Shemini Atzeret (Convocation of the Eighth Day, Lev. 23:33–36, 39–43), the day following the seven days of Sukkot (Feast of Tabernacles or Booths), and Shavuot (Pentecost) are “buddies.” The symbolism of one is mirrored in the other. What happened on Shavuot throughout the Bible is a “shadow,” a likeness, of what will happen on a Shemini Atzeret during the Day of the LORD.
Yom Teruah (Feast of Trumpets) is not just about being raised from the dead or being changed but being with the Son of God and sharing in what the Son of God is going to do. We will be a part of it. All power and authority on the Earth will be in the Messiah’s hands, because we know what kind of person the Messiah is, because we trust Him. But as the book of Ezekiel tells us, we should always be diligent and prepared for His coming.
One of the ways we can look at the mysterious apocalyptic phrase “abomination of desolation” is to see it as a “Tale of Three Cities” — Babylon, Tyre and Ninevah — and how all three cities are really symbolic of Yerushalayim (Jerusalem) herself. The carnage of the “abomination of desolation” will not come on Babylon, Tyre, Ninevah or any of our great cities of modern times like London, New York or Tokyo. From God’s prophets, we understand that it was and will be the people of Yerushalayim who will have a front row seat, and it will be for the same reasons for the previous desolations.
George Santayana said, “Those who cannot remember the past are condemned to repeat it.” We are blessed to read these repeated warning of the spiritual condition of people God calls before an “abomination of desolation” — and internalize the lessons.
In the vision Yekhezqel (Ezekiel) had of a temple, Yekhezqel watches a man measuring the temple. In the vision apostle Yokhanan (John) had of a temple, recorded in Revelation, God tells him to measure the temple. Was Yekhezqel watching Yokhanan measuring the temple? Did God give allow Yekhezqel to see someone who was born 600-plus years after him?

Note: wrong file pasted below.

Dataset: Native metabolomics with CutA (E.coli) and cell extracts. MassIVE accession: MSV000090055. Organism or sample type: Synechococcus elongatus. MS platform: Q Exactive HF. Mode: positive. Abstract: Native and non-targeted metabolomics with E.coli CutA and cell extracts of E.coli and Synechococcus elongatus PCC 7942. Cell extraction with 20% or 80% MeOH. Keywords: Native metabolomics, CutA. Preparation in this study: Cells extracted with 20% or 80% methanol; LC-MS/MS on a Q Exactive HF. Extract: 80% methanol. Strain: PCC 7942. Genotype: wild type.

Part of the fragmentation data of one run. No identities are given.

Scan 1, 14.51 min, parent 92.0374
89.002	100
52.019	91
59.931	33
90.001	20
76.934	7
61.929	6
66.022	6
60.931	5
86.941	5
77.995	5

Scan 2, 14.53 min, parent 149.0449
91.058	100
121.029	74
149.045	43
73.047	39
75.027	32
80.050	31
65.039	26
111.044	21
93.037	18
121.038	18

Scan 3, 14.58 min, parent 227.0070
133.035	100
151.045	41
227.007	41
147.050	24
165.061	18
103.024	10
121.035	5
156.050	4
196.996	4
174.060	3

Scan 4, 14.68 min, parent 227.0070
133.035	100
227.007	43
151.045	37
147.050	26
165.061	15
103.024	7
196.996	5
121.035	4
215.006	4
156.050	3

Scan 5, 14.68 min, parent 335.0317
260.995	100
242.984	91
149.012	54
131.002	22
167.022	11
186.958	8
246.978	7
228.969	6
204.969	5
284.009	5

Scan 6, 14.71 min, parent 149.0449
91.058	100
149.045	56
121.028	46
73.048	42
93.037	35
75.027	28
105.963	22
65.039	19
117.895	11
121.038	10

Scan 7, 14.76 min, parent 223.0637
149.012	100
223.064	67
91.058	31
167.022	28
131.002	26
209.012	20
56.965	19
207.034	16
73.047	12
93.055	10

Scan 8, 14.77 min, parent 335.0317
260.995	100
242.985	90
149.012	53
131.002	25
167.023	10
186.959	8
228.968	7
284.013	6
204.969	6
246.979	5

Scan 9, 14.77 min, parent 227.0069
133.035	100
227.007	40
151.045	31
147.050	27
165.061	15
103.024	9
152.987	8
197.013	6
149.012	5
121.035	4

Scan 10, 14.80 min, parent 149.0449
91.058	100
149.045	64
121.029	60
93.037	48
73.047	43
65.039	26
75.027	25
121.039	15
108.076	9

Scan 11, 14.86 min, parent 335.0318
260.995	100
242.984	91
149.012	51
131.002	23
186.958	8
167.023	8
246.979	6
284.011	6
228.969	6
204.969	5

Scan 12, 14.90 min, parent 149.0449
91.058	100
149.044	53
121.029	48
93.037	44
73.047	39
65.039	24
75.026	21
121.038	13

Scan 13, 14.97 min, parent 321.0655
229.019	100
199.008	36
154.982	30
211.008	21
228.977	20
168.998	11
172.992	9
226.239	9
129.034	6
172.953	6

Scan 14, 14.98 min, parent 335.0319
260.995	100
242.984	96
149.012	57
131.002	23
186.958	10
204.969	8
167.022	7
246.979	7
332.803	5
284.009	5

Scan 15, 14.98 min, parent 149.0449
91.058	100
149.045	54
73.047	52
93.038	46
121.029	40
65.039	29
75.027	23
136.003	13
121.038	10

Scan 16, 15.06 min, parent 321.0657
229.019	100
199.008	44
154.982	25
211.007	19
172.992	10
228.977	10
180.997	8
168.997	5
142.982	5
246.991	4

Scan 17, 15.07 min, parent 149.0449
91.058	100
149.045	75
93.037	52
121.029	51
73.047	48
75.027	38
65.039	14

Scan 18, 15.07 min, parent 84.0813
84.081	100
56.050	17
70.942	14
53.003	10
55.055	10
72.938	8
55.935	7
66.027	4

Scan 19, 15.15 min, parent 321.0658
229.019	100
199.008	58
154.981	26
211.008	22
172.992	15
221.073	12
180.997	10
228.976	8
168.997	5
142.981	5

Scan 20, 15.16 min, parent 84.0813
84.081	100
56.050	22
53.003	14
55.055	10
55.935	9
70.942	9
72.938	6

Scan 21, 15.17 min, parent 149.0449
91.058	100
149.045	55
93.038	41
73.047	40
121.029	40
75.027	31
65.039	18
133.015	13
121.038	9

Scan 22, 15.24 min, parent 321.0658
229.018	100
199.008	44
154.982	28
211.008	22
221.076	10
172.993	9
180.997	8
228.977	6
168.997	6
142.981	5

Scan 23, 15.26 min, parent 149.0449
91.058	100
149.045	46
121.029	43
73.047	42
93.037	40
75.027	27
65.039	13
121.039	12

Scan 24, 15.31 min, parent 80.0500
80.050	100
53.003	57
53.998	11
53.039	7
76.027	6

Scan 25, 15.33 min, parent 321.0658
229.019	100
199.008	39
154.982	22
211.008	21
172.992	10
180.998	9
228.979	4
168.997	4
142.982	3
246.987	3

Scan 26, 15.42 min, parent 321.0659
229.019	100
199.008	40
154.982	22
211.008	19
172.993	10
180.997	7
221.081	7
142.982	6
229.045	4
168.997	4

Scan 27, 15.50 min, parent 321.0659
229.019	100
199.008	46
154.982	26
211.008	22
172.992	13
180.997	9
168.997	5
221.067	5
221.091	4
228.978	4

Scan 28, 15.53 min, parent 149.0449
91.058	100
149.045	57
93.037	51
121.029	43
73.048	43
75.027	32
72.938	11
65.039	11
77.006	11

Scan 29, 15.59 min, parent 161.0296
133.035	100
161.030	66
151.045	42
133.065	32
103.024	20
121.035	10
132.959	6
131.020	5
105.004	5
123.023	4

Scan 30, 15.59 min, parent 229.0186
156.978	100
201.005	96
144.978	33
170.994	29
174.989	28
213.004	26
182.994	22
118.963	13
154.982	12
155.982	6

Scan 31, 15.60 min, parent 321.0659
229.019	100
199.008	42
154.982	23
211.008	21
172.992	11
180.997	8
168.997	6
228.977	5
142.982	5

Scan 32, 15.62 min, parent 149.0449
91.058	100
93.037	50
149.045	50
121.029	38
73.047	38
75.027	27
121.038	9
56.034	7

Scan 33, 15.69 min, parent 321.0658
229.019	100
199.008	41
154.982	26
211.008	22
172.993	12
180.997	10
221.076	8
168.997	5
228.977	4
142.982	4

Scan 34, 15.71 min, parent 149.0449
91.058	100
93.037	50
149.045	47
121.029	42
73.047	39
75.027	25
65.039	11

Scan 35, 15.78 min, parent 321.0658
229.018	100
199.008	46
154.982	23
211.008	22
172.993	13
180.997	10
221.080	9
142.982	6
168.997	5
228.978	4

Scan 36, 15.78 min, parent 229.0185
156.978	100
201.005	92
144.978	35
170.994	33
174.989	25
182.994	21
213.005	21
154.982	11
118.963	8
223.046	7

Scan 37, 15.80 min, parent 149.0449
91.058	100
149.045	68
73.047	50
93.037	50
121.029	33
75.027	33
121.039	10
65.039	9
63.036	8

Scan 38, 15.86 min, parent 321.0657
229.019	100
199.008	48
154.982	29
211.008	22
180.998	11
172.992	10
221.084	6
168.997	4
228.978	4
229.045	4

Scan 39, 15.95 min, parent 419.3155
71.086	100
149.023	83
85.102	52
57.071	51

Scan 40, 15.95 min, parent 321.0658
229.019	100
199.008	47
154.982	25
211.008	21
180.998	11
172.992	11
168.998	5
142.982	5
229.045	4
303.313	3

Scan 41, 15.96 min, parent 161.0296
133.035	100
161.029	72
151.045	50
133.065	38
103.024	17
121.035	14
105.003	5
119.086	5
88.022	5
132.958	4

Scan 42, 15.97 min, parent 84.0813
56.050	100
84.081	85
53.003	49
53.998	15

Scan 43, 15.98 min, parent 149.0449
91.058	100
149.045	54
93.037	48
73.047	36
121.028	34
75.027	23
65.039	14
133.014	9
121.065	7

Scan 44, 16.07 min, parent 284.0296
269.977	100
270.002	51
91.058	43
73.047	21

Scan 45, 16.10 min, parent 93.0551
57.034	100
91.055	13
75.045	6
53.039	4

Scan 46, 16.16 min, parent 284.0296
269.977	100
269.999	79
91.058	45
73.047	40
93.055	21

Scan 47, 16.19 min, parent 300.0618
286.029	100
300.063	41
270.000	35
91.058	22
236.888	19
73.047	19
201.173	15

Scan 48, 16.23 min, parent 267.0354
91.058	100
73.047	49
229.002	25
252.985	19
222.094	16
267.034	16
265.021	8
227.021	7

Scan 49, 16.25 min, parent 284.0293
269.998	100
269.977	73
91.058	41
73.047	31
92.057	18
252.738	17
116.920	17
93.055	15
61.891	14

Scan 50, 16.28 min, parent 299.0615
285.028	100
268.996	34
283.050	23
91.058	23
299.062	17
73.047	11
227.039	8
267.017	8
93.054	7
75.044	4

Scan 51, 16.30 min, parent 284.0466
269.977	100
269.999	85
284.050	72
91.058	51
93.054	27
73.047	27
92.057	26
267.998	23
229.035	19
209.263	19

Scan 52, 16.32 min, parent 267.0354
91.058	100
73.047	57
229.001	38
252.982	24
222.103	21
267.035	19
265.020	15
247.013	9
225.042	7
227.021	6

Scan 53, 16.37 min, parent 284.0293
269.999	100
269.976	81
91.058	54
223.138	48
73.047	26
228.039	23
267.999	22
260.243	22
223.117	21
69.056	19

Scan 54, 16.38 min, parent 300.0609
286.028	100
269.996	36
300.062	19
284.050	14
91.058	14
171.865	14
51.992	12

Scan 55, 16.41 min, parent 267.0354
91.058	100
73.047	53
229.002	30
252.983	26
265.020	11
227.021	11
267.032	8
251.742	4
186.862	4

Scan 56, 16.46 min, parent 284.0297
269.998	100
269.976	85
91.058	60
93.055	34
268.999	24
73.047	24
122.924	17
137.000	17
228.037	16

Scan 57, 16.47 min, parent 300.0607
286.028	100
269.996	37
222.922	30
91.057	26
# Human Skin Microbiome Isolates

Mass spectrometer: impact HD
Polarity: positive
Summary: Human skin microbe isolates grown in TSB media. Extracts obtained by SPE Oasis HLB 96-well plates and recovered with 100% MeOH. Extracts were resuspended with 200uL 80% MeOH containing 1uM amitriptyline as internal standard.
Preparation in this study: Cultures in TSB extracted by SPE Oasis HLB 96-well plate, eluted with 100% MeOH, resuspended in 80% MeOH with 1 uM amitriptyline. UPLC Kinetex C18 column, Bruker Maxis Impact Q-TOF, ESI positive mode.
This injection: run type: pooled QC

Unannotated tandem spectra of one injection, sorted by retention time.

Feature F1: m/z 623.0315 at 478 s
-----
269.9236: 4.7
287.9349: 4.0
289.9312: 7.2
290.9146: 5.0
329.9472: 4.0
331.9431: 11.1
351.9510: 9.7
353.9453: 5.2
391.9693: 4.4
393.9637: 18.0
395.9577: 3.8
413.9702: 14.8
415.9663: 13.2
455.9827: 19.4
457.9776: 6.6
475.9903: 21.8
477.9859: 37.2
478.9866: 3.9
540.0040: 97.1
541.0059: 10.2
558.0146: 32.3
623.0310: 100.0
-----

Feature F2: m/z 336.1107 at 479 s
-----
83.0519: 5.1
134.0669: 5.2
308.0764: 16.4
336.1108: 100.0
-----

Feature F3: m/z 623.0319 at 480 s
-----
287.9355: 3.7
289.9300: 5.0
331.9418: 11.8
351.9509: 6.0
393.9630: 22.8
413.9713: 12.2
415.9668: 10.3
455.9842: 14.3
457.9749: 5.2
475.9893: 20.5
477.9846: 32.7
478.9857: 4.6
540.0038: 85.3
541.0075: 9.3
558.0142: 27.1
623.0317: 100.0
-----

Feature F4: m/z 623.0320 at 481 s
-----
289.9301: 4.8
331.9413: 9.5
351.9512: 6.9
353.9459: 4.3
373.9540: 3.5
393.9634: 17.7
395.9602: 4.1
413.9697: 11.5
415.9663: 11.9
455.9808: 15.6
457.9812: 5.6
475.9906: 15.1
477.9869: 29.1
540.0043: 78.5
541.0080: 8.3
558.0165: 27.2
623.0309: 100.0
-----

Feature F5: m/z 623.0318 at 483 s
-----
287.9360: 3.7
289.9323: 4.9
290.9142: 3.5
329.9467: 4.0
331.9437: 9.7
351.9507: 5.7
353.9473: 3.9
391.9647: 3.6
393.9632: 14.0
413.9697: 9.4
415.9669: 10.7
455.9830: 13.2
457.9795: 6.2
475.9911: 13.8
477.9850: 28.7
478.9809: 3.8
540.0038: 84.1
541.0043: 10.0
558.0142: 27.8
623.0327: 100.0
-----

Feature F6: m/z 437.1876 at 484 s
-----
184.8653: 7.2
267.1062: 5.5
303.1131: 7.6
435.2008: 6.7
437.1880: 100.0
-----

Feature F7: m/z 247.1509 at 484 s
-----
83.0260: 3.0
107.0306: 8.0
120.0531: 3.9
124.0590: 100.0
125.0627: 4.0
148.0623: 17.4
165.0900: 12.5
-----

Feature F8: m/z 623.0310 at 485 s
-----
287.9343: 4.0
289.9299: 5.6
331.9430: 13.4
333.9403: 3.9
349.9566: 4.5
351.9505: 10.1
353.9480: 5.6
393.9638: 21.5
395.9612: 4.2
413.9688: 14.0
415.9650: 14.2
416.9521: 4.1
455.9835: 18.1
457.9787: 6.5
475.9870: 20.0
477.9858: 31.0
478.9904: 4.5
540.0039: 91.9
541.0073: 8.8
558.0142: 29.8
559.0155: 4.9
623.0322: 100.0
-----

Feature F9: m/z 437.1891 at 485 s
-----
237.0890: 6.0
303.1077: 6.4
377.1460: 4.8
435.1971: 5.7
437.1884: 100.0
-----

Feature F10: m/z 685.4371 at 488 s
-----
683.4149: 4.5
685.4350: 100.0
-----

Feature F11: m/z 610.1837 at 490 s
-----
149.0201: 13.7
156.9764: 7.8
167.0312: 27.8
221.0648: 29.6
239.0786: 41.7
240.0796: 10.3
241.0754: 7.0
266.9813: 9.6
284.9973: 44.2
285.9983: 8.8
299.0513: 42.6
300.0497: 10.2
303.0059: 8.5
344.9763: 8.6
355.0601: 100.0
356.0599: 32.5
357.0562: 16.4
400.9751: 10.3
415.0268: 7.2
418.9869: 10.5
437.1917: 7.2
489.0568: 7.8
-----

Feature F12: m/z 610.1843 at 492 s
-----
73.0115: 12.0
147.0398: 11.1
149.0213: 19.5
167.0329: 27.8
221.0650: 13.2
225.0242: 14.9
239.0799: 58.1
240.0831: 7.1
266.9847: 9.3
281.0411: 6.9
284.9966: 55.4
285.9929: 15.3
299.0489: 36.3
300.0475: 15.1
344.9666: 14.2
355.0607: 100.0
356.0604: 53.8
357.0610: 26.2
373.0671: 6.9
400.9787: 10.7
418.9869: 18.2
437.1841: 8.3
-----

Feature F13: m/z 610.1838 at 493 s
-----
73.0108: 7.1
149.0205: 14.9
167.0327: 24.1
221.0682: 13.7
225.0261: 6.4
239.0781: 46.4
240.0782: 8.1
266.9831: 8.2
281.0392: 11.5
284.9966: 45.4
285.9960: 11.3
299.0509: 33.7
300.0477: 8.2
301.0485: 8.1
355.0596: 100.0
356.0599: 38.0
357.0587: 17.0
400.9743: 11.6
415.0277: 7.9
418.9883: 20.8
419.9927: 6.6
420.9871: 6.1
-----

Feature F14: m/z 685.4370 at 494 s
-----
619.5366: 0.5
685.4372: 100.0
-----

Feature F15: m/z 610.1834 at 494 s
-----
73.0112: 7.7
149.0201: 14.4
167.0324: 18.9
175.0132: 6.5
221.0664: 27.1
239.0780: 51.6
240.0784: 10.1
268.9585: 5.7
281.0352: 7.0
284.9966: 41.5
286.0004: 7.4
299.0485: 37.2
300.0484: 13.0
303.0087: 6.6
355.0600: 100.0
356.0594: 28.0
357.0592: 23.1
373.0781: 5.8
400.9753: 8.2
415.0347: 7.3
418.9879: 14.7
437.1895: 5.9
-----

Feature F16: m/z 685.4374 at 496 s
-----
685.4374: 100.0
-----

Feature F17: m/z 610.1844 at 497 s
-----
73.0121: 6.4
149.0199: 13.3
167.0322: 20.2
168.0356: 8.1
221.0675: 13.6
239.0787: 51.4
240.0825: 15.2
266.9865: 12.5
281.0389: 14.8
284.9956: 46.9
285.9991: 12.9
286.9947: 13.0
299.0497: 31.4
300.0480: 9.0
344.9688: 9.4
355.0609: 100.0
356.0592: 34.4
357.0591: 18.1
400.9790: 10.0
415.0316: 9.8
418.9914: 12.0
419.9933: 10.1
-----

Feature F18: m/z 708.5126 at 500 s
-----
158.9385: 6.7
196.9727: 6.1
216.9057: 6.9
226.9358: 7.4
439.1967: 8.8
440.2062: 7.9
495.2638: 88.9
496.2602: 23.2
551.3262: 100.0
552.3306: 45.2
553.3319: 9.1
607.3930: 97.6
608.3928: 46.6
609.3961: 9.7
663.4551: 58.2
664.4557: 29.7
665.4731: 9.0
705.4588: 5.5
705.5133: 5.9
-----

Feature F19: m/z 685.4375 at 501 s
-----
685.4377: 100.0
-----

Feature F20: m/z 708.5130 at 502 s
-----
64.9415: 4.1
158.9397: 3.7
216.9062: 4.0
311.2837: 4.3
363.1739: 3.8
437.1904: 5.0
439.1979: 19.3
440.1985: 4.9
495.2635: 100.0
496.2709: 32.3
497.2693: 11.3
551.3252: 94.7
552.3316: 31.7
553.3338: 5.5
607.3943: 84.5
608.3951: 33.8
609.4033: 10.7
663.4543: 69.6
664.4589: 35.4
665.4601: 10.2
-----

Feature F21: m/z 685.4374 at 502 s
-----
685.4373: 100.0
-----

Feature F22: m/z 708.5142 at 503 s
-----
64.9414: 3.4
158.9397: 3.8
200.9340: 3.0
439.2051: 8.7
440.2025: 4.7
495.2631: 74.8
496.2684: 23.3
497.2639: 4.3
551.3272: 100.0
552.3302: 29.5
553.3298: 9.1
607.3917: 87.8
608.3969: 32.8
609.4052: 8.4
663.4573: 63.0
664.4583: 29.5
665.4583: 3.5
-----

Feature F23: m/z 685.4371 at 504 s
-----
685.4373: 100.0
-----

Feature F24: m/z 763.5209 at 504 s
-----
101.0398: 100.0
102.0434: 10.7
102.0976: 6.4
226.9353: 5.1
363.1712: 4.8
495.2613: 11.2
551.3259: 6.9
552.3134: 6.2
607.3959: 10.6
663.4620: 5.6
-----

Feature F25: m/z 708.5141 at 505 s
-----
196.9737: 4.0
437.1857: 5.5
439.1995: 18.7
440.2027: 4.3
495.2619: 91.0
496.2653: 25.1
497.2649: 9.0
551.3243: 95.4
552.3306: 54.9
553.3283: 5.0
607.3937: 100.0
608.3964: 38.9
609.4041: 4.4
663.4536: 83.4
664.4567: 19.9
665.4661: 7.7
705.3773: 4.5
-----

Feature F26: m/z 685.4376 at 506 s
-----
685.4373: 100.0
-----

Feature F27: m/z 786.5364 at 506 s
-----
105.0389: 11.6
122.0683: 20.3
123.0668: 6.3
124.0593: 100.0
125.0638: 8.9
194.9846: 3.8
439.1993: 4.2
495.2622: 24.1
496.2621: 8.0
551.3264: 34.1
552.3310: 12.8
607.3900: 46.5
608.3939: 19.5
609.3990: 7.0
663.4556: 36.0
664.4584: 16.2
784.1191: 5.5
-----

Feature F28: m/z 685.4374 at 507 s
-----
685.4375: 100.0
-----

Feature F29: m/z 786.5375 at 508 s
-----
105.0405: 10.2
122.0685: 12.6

Revelation foretells of a time when those who trust completely in God and aren’t fooled by the beast, his image and the number of his name will sing “the song of Moses” and “the song of the Lamb” (Rev. 15:2–4).
We know of the “song of the Lamb” from Rev. 5:9–14. There’s the “song of Moshe” in Exodus 15 just after God saves Israel and destroys the Egyptian army in the Red Sea. There’s also another “song” of Moshe in Deuteronomy 32, and understanding it helps us understand apostle Paul’s terms “under [the] law” and “under grace” (Rom. 2:12; 3:19; 6:14–15; 1st Cor. 9:20–21; Gal. 3:23; 4:4–5; 5:18).
The imagery of the book of Revelation can seem bizarre and unfathomable, until we realize that the book is a compilation of Day of the Lord prophecies in the Hebrew Scriptures. In this case, we’re examining the strange imagery of “scorpions” and “locusts” related to the fifth and sixth trumpets in Revelation 9–10.
Sukkot 2011 — day 2
Ecclesiastes is customarily read during Sukkot, the festival of Booths or Tabernacles, to pour a bucket of reality on the rejoicing of the promised time when God will dwell with mankind.
We look for an explanation for the misery and battle between good, bad and evil explored in the book of Ecclesiastes both from the beginning of history and the end. Revelation 21–22 assures us that God will wipe away all tears and there will be no death, mourning, pain or frustration. All those things will pass away. That is what we are all looking forward to when Yeshua will tabernacle with men forever.